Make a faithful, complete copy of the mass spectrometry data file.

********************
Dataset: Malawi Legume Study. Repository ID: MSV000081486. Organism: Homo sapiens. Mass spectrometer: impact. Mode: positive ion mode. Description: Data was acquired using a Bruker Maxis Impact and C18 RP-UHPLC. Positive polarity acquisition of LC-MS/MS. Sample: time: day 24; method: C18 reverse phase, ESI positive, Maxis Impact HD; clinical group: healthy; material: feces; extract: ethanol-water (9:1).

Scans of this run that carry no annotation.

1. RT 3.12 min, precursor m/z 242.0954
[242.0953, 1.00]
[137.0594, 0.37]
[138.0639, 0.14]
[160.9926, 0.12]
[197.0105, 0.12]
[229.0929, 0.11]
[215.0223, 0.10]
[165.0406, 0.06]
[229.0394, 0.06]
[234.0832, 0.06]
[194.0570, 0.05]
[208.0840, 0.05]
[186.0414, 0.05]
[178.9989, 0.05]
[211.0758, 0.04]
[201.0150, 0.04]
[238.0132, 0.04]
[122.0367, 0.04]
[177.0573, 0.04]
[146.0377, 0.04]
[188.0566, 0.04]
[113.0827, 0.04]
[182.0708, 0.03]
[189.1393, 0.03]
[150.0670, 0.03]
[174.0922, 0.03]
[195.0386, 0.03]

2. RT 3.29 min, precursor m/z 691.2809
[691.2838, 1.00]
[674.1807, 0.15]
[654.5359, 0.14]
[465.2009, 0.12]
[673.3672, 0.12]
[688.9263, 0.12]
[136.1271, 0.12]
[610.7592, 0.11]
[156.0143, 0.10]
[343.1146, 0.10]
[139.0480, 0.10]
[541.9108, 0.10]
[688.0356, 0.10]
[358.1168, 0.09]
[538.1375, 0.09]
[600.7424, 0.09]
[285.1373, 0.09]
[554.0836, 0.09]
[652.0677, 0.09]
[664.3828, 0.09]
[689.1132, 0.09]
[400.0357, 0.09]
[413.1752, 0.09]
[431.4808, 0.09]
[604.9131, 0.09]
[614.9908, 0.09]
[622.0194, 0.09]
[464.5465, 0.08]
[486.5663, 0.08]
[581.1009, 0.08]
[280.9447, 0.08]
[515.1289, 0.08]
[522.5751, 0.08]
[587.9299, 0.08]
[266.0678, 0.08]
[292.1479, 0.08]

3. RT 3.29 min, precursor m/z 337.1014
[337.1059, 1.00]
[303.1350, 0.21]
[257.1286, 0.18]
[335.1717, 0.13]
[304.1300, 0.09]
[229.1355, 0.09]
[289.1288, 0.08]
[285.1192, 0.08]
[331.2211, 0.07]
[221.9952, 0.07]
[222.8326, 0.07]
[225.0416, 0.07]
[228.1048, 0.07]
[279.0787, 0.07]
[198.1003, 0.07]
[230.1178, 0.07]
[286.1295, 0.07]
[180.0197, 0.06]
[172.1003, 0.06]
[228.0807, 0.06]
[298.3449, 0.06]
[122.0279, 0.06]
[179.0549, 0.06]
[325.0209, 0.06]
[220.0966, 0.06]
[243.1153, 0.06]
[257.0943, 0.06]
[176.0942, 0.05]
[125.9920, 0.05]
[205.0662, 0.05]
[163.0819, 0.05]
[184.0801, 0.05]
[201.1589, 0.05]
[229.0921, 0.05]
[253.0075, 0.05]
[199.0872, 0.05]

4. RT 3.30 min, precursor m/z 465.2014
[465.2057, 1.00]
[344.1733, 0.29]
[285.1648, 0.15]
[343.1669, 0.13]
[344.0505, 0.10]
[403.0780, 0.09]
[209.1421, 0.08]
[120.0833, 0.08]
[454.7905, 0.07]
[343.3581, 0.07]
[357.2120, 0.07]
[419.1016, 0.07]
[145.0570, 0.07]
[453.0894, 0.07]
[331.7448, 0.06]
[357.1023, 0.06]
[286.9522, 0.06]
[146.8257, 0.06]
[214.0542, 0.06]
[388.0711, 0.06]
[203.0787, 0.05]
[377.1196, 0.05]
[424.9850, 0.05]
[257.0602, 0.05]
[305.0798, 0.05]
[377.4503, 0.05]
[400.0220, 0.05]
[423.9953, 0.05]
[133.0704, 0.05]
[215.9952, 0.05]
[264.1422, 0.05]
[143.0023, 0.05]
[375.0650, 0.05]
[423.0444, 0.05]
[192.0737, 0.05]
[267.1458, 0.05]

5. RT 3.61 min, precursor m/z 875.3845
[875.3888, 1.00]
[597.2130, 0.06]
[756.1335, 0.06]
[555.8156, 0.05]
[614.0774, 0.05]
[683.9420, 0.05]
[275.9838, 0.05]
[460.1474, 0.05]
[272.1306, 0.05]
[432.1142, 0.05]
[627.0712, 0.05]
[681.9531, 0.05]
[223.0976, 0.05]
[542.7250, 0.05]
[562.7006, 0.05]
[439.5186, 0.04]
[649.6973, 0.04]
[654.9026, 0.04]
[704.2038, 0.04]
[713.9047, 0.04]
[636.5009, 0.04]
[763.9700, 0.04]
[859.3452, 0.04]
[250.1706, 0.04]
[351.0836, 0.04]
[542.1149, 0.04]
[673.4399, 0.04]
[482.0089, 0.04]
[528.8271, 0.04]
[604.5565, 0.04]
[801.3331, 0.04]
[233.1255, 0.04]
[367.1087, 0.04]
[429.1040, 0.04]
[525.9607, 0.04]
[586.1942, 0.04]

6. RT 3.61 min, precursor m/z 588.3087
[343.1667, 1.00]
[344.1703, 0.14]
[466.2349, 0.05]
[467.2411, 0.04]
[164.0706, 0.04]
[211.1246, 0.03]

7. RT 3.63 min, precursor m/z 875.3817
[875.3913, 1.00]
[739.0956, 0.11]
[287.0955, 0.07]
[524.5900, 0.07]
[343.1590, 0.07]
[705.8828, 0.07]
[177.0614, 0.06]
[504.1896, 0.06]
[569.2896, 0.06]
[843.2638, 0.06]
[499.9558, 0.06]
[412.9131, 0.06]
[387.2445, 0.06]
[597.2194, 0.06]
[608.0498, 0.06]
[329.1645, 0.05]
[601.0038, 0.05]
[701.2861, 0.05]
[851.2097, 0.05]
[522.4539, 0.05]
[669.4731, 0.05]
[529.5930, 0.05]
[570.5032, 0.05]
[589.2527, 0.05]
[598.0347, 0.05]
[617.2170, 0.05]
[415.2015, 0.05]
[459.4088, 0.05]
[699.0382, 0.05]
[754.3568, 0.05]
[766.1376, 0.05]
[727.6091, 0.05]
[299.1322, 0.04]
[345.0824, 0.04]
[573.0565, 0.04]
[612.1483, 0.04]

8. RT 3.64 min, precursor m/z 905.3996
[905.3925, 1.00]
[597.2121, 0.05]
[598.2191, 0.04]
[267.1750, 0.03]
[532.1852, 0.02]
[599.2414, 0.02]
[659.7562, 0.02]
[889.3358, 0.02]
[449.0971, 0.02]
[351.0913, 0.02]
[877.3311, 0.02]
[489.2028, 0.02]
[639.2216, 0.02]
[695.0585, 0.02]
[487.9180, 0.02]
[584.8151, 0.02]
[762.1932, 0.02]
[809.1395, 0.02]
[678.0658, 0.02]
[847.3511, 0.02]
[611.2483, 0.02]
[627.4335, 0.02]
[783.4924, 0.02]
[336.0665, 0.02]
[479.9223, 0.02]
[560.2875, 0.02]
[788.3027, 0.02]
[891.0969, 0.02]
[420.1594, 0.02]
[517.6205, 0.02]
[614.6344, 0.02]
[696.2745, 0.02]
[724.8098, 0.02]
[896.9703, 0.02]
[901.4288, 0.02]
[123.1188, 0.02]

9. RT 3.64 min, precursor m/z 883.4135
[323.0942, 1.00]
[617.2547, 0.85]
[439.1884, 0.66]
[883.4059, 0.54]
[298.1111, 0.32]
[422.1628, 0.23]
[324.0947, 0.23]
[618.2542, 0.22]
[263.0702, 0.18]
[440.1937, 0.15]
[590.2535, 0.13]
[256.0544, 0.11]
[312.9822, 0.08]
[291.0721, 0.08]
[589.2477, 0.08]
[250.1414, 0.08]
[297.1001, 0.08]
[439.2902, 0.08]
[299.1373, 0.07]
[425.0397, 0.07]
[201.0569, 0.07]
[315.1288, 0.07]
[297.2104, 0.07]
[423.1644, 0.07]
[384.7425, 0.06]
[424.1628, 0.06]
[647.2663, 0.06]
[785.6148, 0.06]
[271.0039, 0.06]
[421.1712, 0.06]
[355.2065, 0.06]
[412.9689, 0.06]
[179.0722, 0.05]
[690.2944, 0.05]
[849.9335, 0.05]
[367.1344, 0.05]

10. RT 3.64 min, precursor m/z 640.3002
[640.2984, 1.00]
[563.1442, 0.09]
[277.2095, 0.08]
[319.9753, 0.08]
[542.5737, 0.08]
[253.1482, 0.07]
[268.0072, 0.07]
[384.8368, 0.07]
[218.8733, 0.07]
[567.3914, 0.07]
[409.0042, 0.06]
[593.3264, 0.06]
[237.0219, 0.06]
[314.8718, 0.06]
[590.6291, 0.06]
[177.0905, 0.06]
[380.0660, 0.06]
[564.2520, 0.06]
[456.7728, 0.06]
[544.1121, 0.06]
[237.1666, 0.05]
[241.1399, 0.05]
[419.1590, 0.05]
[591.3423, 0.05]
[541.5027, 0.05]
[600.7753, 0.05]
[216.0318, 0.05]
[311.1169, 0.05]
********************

Dataset: Malawi Legume Study. Repository ID: MSV000081486. Organism: Homo sapiens. Mass spectrometer: impact. Mode: positive ion mode. Description: Data was acquired using a Bruker Maxis Impact and C18 RP-UHPLC. Positive polarity acquisition of LC-MS/MS. Sample: time: day 24; method: C18 reverse phase, ESI positive, Maxis Impact HD; clinical group: healthy; material: feces; extract: ethanol-water (9:1).

Scans of this run that carry no annotation.

1. RT 3.12 min, precursor m/z 242.0954
[242.0953, 1.00]
[137.0594, 0.37]
[138.0639, 0.14]
[160.9926, 0.12]
[197.0105, 0.12]
[229.0929, 0.11]
[215.0223, 0.10]
[165.0406, 0.06]
[229.0394, 0.06]
[234.0832, 0.06]
[194.0570, 0.05]
[208.0840, 0.05]
[186.0414, 0.05]
[178.9989, 0.05]
[211.0758, 0.04]
[201.0150, 0.04]
[238.0132, 0.04]
[122.0367, 0.04]
[177.0573, 0.04]
[146.0377, 0.04]
[188.0566, 0.04]
[113.0827, 0.04]
[182.0708, 0.03]
[189.1393, 0.03]
[150.0670, 0.03]
[174.0922, 0.03]
[195.0386, 0.03]

2. RT 3.29 min, precursor m/z 691.2809
[691.2838, 1.00]
[674.1807, 0.15]
[654.5359, 0.14]
[465.2009, 0.12]
[673.3672, 0.12]
[688.9263, 0.12]
[136.1271, 0.12]
[610.7592, 0.11]
[156.0143, 0.10]
[343.1146, 0.10]
[139.0480, 0.10]
[541.9108, 0.10]
[688.0356, 0.10]
[358.1168, 0.09]
[538.1375, 0.09]
[600.7424, 0.09]
[285.1373, 0.09]
[554.0836, 0.09]
[652.0677, 0.09]
[664.3828, 0.09]
[689.1132, 0.09]
[400.0357, 0.09]
[413.1752, 0.09]
[431.4808, 0.09]
[604.9131, 0.09]
[614.9908, 0.09]
[622.0194, 0.09]
[464.5465, 0.08]
[486.5663, 0.08]
[581.1009, 0.08]
[280.9447, 0.08]
[515.1289, 0.08]
[522.5751, 0.08]
[587.9299, 0.08]
[266.0678, 0.08]
[292.1479, 0.08]

3. RT 3.29 min, precursor m/z 337.1014
[337.1059, 1.00]
[303.1350, 0.21]
[257.1286, 0.18]
[335.1717, 0.13]
[304.1300, 0.09]
[229.1355, 0.09]
[289.1288, 0.08]
[285.1192, 0.08]
[331.2211, 0.07]
[221.9952, 0.07]
[222.8326, 0.07]
[225.0416, 0.07]
[228.1048, 0.07]
[279.0787, 0.07]
[198.1003, 0.07]
[230.1178, 0.07]
[286.1295, 0.07]
[180.0197, 0.06]
[172.1003, 0.06]
[228.0807, 0.06]
[298.3449, 0.06]
[122.0279, 0.06]
[179.0549, 0.06]
[325.0209, 0.06]
[220.0966, 0.06]
[243.1153, 0.06]
[257.0943, 0.06]
[176.0942, 0.05]
[125.9920, 0.05]
[205.0662, 0.05]
[163.0819, 0.05]
[184.0801, 0.05]
[201.1589, 0.05]
[229.0921, 0.05]
[253.0075, 0.05]
[199.0872, 0.05]

4. RT 3.30 min, precursor m/z 465.2014
[465.2057, 1.00]
[344.1733, 0.29]
[285.1648, 0.15]
[343.1669, 0.13]
[344.0505, 0.10]
[403.0780, 0.09]
[209.1421, 0.08]
[120.0833, 0.08]
[454.7905, 0.07]
[343.3581, 0.07]
[357.2120, 0.07]
[419.1016, 0.07]
[145.0570, 0.07]
[453.0894, 0.07]
[331.7448, 0.06]
[357.1023, 0.06]
[286.9522, 0.06]
[146.8257, 0.06]
[214.0542, 0.06]
[388.0711, 0.06]
[203.0787, 0.05]
[377.1196, 0.05]
[424.9850, 0.05]
[257.0602, 0.05]
[305.0798, 0.05]
[377.4503, 0.05]
[400.0220, 0.05]
[423.9953, 0.05]
[133.0704, 0.05]
[215.9952, 0.05]
[264.1422, 0.05]
[143.0023, 0.05]
[375.0650, 0.05]
[423.0444, 0.05]
[192.0737, 0.05]
[267.1458, 0.05]

5. RT 3.61 min, precursor m/z 875.3845
[875.3888, 1.00]
[597.2130, 0.06]
[756.1335, 0.06]
[555.8156, 0.05]
[614.0774, 0.05]
[683.9420, 0.05]
[275.9838, 0.05]
[460.1474, 0.05]
[272.1306, 0.05]
[432.1142, 0.05]
[627.0712, 0.05]
[681.9531, 0.05]
[223.0976, 0.05]
[542.7250, 0.05]
[562.7006, 0.05]
[439.5186, 0.04]
[649.6973, 0.04]
[654.9026, 0.04]
[704.2038, 0.04]
[713.9047, 0.04]
[636.5009, 0.04]
[763.9700, 0.04]
[859.3452, 0.04]
[250.1706, 0.04]
[351.0836, 0.04]
[542.1149, 0.04]
[673.4399, 0.04]
[482.0089, 0.04]
[528.8271, 0.04]
[604.5565, 0.04]
[801.3331, 0.04]
[233.1255, 0.04]
[367.1087, 0.04]
[429.1040, 0.04]
[525.9607, 0.04]
[586.1942, 0.04]

6. RT 3.61 min, precursor m/z 588.3087
[343.1667, 1.00]
[344.1703, 0.14]
[466.2349, 0.05]
[467.2411, 0.04]
[164.0706, 0.04]
[211.1246, 0.03]

7. RT 3.63 min, precursor m/z 875.3817
[875.3913, 1.00]
[739.0956, 0.11]
[287.0955, 0.07]
[524.5900, 0.07]
[343.1590, 0.07]
[705.8828, 0.07]
[177.0614, 0.06]
[504.1896, 0.06]
[569.2896, 0.06]
[843.2638, 0.06]
[499.9558, 0.06]
[412.9131, 0.06]
[387.2445, 0.06]
[597.2194, 0.06]
[608.0498, 0.06]
[329.1645, 0.05]
[601.0038, 0.05]
[701.2861, 0.05]
[851.2097, 0.05]
[522.4539, 0.05]
[669.4731, 0.05]
[529.5930, 0.05]
[570.5032, 0.05]
[589.2527, 0.05]
[598.0347, 0.05]
[617.2170, 0.05]
[415.2015, 0.05]
[459.4088, 0.05]
[699.0382, 0.05]
[754.3568, 0.05]
[766.1376, 0.05]
[727.6091, 0.05]
[299.1322, 0.04]
[345.0824, 0.04]
[573.0565, 0.04]
[612.1483, 0.04]

8. RT 3.64 min, precursor m/z 905.3996
[905.3925, 1.00]
[597.2121, 0.05]
[598.2191, 0.04]
[267.1750, 0.03]
[532.1852, 0.02]
[599.2414, 0.02]
[659.7562, 0.02]
[889.3358, 0.02]
[449.0971, 0.02]
[351.0913, 0.02]
[877.3311, 0.02]
[489.2028, 0.02]
[639.2216, 0.02]
[695.0585, 0.02]
[487.9180, 0.02]
[584.8151, 0.02]
[762.1932, 0.02]
[809.1395, 0.02]
[678.0658, 0.02]
[847.3511, 0.02]
[611.2483, 0.02]
[627.4335, 0.02]
[783.4924, 0.02]
[336.0665, 0.02]
[479.9223, 0.02]
[560.2875, 0.02]
[788.3027, 0.02]
[891.0969, 0.02]
[420.1594, 0.02]
[517.6205, 0.02]
[614.6344, 0.02]
[696.2745, 0.02]
[724.8098, 0.02]
[896.9703, 0.02]
[901.4288, 0.02]
[123.1188, 0.02]

9. RT 3.64 min, precursor m/z 883.4135
[323.0942, 1.00]
[617.2547, 0.85]
[439.1884, 0.66]
[883.4059, 0.54]
[298.1111, 0.32]
[422.1628, 0.23]
[324.0947, 0.23]
[618.2542, 0.22]
[263.0702, 0.18]
[440.1937, 0.15]
[590.2535, 0.13]
[256.0544, 0.11]
[312.9822, 0.08]
[291.0721, 0.08]
[589.2477, 0.08]
[250.1414, 0.08]
[297.1001, 0.08]
[439.2902, 0.08]
[299.1373, 0.07]
[425.0397, 0.07]
[201.0569, 0.07]
[315.1288, 0.07]
[297.2104, 0.07]
[423.1644, 0.07]
[384.7425, 0.06]
[424.1628, 0.06]
[647.2663, 0.06]
[785.6148, 0.06]
[271.0039, 0.06]
[421.1712, 0.06]
[355.2065, 0.06]
[412.9689, 0.06]
[179.0722, 0.05]
[690.2944, 0.05]
[849.9335, 0.05]
[367.1344, 0.05]

10. RT 3.64 min, precursor m/z 640.3002
[640.2984, 1.00]
[563.1442, 0.09]
[277.2095, 0.08]
[319.9753, 0.08]
[542.5737, 0.08]
[253.1482, 0.07]
[268.0072, 0.07]
[384.8368, 0.07]
[218.8733, 0.07]
[567.3914, 0.07]
[409.0042, 0.06]
[593.3264, 0.06]
[237.0219, 0.06]
[314.8718, 0.06]
[590.6291, 0.06]
[177.0905, 0.06]
[380.0660, 0.06]
[564.2520, 0.06]
[456.7728, 0.06]
[544.1121, 0.06]
[237.1666, 0.05]
[241.1399, 0.05]
[419.1590, 0.05]
[591.3423, 0.05]
[541.5027, 0.05]
[600.7753, 0.05]
[216.0318, 0.05]
[311.1169, 0.05]